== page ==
Authorities denied the Berrigans' requests to visit Long Kesh and the women's prison at Armagh, and the brothers returned home wishing they could have done more to show their support for the prisoners.

"The world watched in horror," wrote Berrigan, "as Margaret Thatcher allowed Bobby Sands and nine more hunger strikers to die…Power always blames its victims. Mrs. Thatcher was sworn to protect British interests in Northern Ireland. False arrests, beatings, torture, assassination, these were not enough; she must transform Bobby Sands and the hunger strikers into monsters.
"Demagogues, megalomaniacs, dictators speak the same Orwellian language. The state is powerful; therefore the state is good.
"Opponents of the state must be jailed, starved, tortured, and killed."

On March 2, 2003, five Catholic Worker activists-Deidre Clancy, Nuin Dunlop, Karen Fallon, Damien Morgan, and Ciaron O'Reily-engaged in a nonviolent action to disarm a U.S. Navy warplane at Shannon airport. These women and men were protesting against the United States military's use of Shannon airport to move troops and supplies into Iraq. According to the protestors, 360,000 US troops, as well as components for cruise missiles, have passed through Shannon since 2002. In the best tradition of nonviolence, the Pit Stop Ploushares were speaking truth to power. By exposing the Bush administration's violations of Ireland's neutrality, they were trying to sound a warning. If allowed to do so, the American empire will plant its military tentacles deep into Irish soil. Once this happens, it will be difficult if not impossible for Ireland to avoid being drawn into the empire's endless wars.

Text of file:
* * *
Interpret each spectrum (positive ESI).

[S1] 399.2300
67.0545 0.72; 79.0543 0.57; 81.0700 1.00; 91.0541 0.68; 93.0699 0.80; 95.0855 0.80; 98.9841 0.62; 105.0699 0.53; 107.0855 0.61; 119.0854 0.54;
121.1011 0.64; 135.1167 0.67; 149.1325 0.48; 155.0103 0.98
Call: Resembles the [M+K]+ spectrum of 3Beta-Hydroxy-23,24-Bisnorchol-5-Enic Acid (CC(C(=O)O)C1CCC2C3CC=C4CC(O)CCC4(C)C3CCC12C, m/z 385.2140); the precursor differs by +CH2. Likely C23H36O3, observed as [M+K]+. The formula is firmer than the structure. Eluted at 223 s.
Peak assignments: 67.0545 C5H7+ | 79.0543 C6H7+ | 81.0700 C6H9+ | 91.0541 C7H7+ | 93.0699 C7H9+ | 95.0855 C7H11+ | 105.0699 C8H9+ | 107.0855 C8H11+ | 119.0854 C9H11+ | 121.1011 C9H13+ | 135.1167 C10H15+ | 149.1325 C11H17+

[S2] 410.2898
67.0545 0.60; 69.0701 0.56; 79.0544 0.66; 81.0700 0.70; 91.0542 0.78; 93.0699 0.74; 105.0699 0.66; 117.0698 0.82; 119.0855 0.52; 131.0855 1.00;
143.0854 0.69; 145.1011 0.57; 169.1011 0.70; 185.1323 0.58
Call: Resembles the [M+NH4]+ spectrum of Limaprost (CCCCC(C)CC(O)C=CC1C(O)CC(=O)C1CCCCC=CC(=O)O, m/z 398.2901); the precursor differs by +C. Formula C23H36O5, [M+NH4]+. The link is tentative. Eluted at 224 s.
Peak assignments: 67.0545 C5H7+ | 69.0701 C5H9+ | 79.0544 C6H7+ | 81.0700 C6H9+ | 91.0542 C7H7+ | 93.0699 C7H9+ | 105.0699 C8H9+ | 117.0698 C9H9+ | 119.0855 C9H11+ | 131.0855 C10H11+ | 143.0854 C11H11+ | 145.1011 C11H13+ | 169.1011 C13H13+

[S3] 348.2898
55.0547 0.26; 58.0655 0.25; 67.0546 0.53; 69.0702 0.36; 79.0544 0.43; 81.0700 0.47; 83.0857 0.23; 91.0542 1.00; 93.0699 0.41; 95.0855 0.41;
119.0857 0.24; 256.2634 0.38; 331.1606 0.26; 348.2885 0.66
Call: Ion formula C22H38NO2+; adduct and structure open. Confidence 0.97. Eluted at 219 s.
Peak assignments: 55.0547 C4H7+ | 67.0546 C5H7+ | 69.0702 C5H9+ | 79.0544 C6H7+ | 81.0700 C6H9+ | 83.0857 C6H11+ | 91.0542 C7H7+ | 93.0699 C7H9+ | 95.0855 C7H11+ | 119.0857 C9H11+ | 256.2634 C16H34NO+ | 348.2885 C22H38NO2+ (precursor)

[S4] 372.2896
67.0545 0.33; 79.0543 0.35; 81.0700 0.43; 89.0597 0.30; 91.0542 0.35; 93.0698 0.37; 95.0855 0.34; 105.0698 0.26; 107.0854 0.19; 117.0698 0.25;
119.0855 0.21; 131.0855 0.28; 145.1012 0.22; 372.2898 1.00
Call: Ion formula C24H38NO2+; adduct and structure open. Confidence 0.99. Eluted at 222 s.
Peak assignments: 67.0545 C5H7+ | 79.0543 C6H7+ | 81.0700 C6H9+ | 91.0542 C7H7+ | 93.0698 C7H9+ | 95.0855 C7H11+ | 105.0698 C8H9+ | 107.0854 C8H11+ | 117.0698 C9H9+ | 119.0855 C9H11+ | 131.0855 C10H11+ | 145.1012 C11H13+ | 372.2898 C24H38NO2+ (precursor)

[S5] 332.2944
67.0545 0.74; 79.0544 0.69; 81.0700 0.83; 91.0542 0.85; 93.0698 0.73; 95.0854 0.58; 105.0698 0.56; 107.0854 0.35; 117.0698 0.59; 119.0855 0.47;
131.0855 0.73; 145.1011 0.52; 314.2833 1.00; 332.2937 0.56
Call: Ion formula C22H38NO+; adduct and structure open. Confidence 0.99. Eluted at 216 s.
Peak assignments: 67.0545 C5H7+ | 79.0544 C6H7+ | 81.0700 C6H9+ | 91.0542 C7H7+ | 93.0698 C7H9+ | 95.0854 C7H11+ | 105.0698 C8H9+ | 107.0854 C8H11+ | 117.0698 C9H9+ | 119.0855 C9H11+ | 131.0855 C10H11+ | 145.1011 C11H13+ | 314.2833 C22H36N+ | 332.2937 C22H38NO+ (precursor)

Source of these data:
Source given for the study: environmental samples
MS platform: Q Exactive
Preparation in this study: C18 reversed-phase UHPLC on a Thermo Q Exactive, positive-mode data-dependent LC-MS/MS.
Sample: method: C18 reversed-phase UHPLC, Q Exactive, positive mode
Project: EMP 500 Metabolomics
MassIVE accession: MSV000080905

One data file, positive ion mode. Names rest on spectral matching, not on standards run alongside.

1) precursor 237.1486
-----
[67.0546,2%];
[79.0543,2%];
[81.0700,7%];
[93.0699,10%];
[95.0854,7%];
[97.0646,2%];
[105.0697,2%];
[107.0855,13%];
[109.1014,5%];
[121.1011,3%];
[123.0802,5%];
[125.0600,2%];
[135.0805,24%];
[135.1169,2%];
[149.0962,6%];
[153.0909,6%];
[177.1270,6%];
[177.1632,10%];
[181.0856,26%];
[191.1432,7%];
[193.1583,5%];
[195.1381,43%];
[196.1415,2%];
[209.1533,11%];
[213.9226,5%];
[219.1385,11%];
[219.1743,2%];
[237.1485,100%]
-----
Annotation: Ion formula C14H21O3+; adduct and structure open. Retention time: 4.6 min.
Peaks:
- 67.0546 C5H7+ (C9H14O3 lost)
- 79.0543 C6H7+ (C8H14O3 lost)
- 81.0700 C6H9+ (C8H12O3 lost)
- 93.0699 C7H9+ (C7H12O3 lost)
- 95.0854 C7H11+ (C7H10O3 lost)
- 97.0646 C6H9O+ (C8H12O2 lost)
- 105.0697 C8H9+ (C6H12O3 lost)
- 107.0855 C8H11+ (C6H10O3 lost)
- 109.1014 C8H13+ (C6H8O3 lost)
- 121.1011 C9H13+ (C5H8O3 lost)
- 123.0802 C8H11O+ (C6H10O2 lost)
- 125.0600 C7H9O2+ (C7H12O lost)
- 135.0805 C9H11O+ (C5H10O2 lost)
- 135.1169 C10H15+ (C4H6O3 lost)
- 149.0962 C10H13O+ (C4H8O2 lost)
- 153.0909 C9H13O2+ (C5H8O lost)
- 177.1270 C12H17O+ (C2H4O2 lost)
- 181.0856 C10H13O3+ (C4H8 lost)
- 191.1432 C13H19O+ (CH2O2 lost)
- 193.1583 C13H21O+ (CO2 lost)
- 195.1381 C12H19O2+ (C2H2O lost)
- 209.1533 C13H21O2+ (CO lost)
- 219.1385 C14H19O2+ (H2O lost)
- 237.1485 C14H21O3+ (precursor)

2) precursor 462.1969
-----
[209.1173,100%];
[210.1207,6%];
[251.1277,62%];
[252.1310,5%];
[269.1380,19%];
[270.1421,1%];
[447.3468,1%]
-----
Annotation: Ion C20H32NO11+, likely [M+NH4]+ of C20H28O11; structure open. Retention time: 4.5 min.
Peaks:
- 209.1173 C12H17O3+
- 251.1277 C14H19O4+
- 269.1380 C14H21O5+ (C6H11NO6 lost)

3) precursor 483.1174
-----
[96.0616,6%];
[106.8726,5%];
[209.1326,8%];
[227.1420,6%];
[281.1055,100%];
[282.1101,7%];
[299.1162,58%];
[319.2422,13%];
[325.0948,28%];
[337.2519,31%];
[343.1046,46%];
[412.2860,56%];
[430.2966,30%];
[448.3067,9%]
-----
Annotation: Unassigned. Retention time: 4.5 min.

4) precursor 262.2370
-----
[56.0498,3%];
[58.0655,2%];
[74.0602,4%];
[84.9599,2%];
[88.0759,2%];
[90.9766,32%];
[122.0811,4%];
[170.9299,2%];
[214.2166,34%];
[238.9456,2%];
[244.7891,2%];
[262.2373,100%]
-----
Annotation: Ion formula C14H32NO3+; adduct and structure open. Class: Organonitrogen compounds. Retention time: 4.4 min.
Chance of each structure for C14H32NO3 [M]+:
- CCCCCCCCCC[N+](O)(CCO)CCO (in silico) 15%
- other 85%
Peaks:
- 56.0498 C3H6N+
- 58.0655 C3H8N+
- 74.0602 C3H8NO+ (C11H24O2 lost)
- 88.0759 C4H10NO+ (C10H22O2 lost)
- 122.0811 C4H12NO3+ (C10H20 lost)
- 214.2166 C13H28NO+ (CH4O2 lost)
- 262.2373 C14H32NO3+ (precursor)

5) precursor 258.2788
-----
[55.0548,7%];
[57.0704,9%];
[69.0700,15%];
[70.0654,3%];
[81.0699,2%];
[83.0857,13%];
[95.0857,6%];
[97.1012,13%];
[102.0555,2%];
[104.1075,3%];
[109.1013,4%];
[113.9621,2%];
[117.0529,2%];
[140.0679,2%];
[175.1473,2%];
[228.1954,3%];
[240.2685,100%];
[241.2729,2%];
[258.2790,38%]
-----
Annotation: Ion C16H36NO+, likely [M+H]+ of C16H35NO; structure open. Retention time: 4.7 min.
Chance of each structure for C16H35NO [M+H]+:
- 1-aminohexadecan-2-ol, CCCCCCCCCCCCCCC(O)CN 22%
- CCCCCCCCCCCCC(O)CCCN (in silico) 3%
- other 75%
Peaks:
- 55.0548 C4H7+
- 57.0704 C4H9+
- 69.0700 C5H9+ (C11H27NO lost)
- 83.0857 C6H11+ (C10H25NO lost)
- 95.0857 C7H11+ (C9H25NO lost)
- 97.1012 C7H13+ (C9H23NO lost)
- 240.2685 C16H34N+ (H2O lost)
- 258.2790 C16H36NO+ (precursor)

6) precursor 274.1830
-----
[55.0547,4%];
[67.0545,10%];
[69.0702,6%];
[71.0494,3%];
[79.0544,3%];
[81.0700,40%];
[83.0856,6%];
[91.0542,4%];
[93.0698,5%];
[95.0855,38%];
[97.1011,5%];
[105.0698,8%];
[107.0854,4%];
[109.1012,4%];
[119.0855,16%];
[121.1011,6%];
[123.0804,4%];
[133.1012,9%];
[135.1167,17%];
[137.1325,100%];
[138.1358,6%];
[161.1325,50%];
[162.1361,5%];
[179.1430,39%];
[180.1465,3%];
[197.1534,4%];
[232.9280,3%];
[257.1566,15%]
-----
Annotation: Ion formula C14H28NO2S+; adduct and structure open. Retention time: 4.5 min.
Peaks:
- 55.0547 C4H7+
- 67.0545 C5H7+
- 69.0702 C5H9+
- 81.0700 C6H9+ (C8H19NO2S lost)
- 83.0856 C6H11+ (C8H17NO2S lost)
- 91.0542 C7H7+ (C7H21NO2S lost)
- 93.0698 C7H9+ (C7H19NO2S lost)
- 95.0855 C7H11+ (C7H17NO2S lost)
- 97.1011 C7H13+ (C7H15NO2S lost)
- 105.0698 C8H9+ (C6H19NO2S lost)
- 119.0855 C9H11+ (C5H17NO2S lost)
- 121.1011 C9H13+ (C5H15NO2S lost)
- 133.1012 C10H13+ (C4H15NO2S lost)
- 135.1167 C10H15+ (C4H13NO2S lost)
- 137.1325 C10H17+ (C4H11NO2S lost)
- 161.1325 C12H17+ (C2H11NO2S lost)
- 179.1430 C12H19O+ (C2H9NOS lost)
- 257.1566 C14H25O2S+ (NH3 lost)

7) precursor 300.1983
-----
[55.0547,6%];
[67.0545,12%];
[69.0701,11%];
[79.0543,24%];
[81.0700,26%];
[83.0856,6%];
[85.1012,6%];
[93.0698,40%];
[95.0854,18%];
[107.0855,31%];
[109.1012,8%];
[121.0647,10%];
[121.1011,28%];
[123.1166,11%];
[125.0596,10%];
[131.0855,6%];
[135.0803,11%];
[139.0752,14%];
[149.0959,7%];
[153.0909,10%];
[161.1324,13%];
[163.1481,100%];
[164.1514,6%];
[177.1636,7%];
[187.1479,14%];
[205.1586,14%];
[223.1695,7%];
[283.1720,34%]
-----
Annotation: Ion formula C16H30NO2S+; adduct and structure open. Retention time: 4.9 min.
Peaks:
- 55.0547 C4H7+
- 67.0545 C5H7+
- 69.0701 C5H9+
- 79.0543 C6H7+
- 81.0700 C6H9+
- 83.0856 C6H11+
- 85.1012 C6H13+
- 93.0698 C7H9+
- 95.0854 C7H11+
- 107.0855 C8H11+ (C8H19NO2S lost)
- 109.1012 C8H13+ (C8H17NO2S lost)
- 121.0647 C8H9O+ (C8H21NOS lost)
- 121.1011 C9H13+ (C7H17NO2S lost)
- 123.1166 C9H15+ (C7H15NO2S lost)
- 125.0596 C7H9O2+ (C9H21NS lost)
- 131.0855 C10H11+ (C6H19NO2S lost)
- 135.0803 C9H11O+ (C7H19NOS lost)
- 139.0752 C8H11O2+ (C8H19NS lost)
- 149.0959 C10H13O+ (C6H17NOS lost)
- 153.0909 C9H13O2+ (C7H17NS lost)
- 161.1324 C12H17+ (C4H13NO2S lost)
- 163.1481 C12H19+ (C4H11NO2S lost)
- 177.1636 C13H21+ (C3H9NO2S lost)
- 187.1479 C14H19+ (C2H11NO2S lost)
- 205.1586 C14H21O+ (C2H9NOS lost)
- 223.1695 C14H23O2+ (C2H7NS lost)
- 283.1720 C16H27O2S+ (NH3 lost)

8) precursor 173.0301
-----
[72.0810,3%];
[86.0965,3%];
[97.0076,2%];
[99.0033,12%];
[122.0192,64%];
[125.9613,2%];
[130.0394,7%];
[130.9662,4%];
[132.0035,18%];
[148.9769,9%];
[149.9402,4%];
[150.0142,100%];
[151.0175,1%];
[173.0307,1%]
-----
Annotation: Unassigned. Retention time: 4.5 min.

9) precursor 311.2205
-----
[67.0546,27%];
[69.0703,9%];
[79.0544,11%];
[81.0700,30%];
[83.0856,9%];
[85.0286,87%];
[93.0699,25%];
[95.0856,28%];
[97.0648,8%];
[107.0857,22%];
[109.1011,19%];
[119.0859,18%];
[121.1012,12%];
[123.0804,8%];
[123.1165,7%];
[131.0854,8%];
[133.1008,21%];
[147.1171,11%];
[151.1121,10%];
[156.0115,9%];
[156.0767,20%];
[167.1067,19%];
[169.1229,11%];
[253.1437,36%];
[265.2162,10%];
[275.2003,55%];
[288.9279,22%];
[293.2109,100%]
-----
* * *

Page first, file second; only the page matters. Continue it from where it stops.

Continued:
In late October 2005, the Pit Stop Ploughshares will go on trial for speaking truth to power. Let us hope that those who sit in judgment of these resisters will decide to honor their courage and commitment to world peace, rather than send them off to jail.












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The Blanket - A Journal of Protest & Dissent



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Index: Current Articles

7 November 2005

Other Articles From This Issue:

Mary McGurk — Giving Voice to the Abandoned
Anthony McIntyre

It Is Only the Intellectually Lost Who Ever Argue
Marc Kerr

Prospects for the Left in Ireland
Eugene Mc Cartan

Bartering the Infinities
Eoghan O'Suilleabhain

The Political Police
Anthony McIntyre

Herrema's Kidnapper Explains Motive
Eamonn McCann

Revenge is a Dish Served Cold
Dr John Coulter

Causes and Effects
Mick Hall

Speaking Truth to Power
Fred Wilcox

The Bush SATaff Goes to Morals School
Mary La Rosa

A View of the H-Blocks
Anthony McIntyre

23 October 2005

Badges? We Don't Need No Stinkin Badges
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A Long Way Down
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A Party of Their Own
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Reid's Sectarian Slur
Eamon McCann

Repeal Anti-Catholic Section of Act of Settlement 1701
Fr. Sean Mc Manus

Nicola McCartney & the Facts About Irish History
Seaghán Ó Murchu

Usual Suspects
Anthony McIntyre

Socialism in Ireland
Francis McDonnell

Turning "Smoke ban" thing into ANTI-DIOXIN movement
John Jonik

From the Classroom to the Grave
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Yet More Voices Against Censorship
Davy Carlin

The Death Fast Enters its 6th Year
Tayad Committee

Setting Up Abbas
Jeff Halper